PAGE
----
Russia’s total government debt is currently $190 billion. The United States can claim a total debt of somewhere north of $30 trillion.
Are the Russians “classic” in economic thought in relation to the Keynesian affliction of the American political class? Stop and think before responding.
The answer to the so-called conundrum about Russian and US debt is fairly straightforward: investors trust the US economic future more than they do Russia. While debt and government spending logically do not boost economic growth, the debt disparity between the United States and Russia is a loud signal that borrowing is a result of the actual growth of the private sector. The US Treasury can borrow huge amounts because debt buyers know they will be repaid.
This is something worth bearing in mind given the prevailing view that central banks enable government growth. There is something about central banks that really stands out and the very stupidity that lies within all of us. Although central banks are a creation of government, deep thought routinely tells us that the politicized innovations of the political class finance its spending.
To understand the extreme absurdity of such an opinion, consider again the debt gap between the United States and Russia. It is not massively widespread because Russian politicians are mean or because the Russian Central Bank is wise. Government spending is always and everywhere an unfortunate consequence of real economic growth. Central banks cannot enable it. The idea of MMT put forward by the ignorant left is a myth, as is the right’s conspiratorial view in the Austrian school that central banks facilitate endless government expansion. The wasteful extravagance of the American political class is the result of the enormous wealth created by the American people, period.
Which brings us to another myth about government: presidents’ tales of central banks as the source of government finance. Economists who are more likely to believe the presidents’ myth likewise buy into the ludicrous idea that central bank tampering with interest rates has an effect on government solvency.
One supposes there is nothing really surprising about this. If you believe against all the evidence that central banks incite political profligacy, why not buy back where central banks can take what you imagine they offer? Economist Brian Riddell is considered a true believer in magic.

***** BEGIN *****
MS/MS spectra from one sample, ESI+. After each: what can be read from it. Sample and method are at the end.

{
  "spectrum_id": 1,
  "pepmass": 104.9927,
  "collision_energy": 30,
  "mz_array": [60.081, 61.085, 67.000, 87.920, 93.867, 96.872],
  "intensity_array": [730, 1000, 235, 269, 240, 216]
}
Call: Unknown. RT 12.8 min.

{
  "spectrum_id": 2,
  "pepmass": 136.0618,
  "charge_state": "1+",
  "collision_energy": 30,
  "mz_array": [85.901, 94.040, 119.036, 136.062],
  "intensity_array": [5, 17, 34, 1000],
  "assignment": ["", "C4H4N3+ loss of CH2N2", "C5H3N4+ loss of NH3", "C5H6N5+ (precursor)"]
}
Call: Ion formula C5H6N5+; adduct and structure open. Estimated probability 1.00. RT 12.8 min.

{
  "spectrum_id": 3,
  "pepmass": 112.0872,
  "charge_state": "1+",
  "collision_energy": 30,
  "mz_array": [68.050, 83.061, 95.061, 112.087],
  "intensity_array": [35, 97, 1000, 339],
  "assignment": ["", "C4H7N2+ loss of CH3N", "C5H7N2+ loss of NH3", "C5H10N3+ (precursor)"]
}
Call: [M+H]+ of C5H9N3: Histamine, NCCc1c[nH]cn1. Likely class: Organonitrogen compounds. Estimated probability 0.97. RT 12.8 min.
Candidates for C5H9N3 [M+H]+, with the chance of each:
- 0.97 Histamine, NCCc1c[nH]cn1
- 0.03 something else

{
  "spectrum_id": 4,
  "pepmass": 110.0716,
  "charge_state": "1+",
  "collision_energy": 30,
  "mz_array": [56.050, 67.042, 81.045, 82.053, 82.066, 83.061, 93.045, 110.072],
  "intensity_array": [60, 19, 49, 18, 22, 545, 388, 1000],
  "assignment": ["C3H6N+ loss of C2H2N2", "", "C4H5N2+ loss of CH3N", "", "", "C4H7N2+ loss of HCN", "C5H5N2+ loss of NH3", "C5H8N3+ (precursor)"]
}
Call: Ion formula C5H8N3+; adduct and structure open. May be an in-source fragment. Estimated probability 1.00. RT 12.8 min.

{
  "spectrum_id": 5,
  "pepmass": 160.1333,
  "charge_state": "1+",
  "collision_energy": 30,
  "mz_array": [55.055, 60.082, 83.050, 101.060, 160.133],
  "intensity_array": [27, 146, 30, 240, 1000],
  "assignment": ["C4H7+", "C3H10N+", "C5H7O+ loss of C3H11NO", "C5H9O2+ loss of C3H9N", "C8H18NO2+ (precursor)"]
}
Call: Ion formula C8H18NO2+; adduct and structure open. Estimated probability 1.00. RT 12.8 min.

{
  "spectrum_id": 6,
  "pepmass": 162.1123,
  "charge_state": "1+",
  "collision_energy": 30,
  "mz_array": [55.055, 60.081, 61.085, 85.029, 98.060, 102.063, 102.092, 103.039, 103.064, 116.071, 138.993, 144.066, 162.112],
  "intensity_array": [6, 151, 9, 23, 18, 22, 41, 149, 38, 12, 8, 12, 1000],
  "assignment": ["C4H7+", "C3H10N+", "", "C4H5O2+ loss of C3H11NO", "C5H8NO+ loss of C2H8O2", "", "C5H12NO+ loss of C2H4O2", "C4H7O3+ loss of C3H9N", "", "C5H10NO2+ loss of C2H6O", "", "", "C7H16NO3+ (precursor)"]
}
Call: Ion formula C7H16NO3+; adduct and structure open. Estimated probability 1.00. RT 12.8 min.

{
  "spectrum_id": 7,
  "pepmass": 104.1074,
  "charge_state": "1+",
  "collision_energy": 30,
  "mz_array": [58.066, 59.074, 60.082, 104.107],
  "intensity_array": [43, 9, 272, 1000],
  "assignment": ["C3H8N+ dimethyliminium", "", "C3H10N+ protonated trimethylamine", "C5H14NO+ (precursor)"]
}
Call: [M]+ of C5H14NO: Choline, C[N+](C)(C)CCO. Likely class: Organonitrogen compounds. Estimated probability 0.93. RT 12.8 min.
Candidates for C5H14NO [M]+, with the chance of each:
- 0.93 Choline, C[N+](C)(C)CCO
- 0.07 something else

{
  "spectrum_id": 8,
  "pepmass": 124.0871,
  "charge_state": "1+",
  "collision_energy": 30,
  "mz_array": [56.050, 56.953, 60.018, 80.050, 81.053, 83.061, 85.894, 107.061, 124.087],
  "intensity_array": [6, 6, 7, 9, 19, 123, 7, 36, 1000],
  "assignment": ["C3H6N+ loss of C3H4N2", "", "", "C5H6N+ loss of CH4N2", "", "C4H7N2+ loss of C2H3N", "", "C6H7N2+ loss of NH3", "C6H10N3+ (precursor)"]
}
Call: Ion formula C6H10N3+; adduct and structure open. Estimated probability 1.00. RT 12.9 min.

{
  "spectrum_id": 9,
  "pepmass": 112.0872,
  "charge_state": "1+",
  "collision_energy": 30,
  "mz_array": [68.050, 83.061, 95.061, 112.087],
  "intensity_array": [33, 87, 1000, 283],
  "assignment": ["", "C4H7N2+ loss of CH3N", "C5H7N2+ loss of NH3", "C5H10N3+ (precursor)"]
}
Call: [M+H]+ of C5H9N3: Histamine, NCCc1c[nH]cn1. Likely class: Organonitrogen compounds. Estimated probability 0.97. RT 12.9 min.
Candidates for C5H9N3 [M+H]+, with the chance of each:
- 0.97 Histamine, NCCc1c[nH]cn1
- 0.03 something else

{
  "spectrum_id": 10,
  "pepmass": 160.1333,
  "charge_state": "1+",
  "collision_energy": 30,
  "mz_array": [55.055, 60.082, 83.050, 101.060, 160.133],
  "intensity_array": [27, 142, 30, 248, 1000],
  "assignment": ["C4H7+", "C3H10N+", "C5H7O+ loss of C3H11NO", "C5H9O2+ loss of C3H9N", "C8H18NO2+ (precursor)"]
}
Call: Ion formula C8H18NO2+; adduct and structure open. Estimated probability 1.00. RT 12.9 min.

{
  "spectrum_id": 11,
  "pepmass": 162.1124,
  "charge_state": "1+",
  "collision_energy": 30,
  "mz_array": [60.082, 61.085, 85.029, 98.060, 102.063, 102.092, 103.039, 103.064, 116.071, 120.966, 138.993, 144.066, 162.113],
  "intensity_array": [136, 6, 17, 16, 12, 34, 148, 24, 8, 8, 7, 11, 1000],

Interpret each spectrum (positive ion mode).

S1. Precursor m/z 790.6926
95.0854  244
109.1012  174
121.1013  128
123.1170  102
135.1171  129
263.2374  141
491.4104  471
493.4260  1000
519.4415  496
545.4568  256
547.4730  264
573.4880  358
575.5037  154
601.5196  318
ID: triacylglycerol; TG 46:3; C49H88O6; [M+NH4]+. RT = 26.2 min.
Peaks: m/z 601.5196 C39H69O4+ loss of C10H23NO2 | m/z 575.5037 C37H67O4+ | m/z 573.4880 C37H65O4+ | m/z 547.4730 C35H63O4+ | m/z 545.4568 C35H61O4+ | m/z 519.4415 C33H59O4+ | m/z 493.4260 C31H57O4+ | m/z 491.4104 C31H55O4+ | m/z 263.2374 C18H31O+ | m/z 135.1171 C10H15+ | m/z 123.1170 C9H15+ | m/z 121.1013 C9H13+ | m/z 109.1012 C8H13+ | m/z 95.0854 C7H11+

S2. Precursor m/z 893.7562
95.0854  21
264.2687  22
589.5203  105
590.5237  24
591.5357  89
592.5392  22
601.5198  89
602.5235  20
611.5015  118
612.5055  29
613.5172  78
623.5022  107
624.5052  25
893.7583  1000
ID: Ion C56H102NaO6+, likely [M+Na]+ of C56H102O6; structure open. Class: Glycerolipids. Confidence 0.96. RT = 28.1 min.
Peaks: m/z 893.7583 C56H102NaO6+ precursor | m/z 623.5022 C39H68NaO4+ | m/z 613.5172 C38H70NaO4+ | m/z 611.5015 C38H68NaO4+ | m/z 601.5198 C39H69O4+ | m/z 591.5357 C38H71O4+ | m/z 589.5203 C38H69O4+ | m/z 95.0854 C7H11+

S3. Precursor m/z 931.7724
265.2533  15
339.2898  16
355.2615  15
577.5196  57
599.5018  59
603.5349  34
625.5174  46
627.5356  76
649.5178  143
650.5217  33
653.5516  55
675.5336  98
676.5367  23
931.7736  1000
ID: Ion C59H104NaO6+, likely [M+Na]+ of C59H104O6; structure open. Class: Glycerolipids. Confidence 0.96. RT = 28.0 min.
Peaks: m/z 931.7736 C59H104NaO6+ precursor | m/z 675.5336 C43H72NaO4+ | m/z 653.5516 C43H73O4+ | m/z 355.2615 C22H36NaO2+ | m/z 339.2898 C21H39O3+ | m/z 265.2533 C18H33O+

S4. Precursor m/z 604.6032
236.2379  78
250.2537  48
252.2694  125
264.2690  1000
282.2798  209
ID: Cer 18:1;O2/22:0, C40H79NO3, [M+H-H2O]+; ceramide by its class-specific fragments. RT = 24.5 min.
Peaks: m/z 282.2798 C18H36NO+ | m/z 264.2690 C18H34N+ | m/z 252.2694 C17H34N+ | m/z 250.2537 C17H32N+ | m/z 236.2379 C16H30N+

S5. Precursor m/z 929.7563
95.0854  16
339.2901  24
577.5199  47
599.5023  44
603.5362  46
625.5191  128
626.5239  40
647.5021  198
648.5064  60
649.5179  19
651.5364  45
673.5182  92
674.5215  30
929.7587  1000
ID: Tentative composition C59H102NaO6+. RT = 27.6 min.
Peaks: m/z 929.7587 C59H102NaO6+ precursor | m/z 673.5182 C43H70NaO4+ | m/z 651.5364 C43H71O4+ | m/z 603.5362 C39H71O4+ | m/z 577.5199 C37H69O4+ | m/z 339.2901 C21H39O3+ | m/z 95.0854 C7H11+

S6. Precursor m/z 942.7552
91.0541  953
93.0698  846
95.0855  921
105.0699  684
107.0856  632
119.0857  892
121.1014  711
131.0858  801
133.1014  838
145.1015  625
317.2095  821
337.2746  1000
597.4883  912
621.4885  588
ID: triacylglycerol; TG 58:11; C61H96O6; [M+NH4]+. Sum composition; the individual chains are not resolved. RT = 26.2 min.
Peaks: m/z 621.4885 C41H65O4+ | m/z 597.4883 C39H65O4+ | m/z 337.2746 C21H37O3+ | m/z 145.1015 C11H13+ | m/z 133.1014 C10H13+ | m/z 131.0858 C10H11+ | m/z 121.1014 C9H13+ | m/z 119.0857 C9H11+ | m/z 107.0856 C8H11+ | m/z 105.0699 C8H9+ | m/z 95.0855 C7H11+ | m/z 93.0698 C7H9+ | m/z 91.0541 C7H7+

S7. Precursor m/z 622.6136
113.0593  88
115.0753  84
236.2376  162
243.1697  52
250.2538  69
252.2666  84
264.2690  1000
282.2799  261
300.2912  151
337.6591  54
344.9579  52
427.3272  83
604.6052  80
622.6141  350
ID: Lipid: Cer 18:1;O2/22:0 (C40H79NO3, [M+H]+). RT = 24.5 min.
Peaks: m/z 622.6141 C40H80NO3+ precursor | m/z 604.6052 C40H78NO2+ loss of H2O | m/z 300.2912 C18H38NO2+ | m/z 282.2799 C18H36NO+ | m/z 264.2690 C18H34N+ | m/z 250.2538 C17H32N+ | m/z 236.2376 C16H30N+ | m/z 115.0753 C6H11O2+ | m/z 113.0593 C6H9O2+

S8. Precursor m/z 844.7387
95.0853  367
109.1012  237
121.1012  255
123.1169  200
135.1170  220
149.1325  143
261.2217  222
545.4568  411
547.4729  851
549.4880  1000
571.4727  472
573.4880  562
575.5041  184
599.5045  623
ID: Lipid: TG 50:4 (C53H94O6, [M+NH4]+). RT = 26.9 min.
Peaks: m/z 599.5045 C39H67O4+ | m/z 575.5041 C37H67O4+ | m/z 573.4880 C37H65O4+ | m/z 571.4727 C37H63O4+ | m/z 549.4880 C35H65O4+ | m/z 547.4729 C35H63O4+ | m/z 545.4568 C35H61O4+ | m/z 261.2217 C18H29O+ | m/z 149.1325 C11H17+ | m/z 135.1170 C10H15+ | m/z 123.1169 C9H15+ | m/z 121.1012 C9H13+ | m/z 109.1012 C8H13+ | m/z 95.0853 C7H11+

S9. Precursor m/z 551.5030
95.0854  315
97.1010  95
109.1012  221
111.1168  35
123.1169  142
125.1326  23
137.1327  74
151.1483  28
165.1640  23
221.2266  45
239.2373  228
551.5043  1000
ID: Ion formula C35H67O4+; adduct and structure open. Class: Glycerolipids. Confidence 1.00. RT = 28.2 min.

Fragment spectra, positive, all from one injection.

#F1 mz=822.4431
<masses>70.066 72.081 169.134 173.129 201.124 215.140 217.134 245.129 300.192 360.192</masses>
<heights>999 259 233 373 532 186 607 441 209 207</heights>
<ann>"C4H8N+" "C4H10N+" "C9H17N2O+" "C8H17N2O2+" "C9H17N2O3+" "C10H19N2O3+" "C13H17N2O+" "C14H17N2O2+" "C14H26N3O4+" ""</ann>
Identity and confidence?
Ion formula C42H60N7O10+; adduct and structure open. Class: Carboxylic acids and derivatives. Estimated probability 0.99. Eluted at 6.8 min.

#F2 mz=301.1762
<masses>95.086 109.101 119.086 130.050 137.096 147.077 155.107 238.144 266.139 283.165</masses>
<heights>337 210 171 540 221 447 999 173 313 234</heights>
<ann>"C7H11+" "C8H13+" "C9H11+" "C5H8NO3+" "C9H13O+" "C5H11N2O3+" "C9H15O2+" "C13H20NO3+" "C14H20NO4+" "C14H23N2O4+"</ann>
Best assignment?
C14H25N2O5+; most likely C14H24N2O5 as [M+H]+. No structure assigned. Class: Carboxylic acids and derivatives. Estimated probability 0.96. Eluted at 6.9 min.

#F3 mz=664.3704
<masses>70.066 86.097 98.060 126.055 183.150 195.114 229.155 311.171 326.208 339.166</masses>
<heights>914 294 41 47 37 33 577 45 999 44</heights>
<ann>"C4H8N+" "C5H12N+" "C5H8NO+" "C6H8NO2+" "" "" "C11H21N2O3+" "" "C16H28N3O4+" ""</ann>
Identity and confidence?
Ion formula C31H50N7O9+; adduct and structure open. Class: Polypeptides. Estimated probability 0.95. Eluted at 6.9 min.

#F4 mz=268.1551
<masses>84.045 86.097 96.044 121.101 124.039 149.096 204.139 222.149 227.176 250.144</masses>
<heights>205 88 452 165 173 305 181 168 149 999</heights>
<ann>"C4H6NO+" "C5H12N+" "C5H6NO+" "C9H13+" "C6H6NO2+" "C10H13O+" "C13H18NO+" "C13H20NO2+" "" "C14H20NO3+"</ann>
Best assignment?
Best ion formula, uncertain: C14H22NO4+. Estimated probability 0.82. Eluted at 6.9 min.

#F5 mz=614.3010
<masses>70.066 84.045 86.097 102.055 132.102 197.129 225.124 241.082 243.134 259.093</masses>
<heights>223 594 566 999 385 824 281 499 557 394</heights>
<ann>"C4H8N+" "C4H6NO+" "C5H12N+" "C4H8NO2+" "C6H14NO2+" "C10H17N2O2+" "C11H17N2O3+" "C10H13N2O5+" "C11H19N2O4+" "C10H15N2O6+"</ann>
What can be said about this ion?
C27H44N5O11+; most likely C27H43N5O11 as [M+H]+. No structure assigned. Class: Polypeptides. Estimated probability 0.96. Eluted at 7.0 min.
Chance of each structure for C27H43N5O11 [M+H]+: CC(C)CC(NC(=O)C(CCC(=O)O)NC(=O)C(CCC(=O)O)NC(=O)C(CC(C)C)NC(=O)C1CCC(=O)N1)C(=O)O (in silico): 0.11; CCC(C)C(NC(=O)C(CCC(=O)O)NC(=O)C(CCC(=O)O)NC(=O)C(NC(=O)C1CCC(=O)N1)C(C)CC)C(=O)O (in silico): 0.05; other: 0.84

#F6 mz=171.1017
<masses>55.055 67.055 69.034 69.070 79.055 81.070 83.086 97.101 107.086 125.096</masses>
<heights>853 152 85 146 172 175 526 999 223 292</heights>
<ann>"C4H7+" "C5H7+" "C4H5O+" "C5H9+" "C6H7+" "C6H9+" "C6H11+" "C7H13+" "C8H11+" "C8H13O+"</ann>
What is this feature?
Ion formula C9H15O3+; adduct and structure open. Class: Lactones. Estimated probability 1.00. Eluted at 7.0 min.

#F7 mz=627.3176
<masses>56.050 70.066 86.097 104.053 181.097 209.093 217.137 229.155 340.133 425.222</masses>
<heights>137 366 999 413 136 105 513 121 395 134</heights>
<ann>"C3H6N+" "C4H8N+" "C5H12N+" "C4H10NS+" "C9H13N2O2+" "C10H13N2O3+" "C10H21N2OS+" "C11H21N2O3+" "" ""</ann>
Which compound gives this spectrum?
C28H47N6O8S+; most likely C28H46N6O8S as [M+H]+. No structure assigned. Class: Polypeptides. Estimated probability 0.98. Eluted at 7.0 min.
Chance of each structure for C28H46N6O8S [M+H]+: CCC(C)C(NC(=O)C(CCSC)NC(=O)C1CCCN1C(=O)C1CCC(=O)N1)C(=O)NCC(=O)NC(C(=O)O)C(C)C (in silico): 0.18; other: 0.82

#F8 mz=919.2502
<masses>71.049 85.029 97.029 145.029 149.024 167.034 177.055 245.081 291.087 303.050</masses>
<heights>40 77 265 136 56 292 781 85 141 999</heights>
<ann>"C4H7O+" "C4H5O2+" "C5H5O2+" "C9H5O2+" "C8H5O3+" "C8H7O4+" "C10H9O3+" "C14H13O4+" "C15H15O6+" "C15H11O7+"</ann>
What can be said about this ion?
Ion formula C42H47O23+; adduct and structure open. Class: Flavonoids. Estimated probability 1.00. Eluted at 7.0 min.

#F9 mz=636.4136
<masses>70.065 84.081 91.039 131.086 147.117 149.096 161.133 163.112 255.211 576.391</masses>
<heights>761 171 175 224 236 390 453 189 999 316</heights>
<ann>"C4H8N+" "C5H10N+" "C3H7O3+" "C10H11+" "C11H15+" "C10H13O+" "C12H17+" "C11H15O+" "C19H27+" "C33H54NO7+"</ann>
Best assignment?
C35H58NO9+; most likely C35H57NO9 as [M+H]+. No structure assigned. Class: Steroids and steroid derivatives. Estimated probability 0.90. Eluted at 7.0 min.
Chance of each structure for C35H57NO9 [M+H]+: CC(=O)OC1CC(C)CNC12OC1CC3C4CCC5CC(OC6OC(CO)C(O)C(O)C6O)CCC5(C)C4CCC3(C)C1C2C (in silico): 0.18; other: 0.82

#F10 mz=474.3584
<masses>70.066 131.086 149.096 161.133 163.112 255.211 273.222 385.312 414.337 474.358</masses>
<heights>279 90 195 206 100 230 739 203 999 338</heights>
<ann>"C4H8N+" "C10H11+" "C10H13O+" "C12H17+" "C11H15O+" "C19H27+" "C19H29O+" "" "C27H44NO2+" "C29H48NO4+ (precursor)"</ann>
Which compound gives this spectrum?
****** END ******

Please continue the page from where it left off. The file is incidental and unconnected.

In a recent Peter G. Peterson Foundation report, Riddell claimed that higher interest rates threaten Washington’s solvency. Obviously, it’s not just members of the left who have learned all the wrong things on campus.
Lest readers forget, central banks are government outsourced creations. Pretending then, as Riddell did, that the Fed can command through price machinations the level of interest that the Treasury will pay is not a serious matter. For example, no political class will ever create an entity capable of regulating them, and then the bigger fact is that central banks do not set interest rates.
It’s sad that something so obvious has to be mentioned, but we’re at a time when the obvious must be said over and over again. Central planning failed in a horrific, desperate and deadly way in the 1920sThe tenth century. When governments try to control property and prices, the result is a shortage of everything. Please keep this in mind with interest rates in mind.
We borrow money for what it can be exchanged for, which is a disguised way of saying that interest rates are the most important in a reasonable and profit-inducing capitalist world. What this half-vigilant hopefully indicates is that if the Fed were to control the cost of borrowing as Riddell envisions, the US economy would be too devastated to underestimate the discussion, and certainly not support the centralization musings of academics. banks.
In other words, the US Treasury can borrow at the lowest rates in the world precisely because it is backed by the most productive people in the world. Central banks have nothing to do with that, logically. In the real world the markets are always and everywhere talking, and they do so out loud. Hence, assuming that the price decisions of individuals like Jerome Powell outperform the decisions of the world’s best investors operating in the world’s deepest markets is not at all serious.
Good or bad, the American political class can borrow abundantly because the American people produce abundantly. In other words, the only threat to the solvency of the United States is the productivity of the American people. nothing else matters.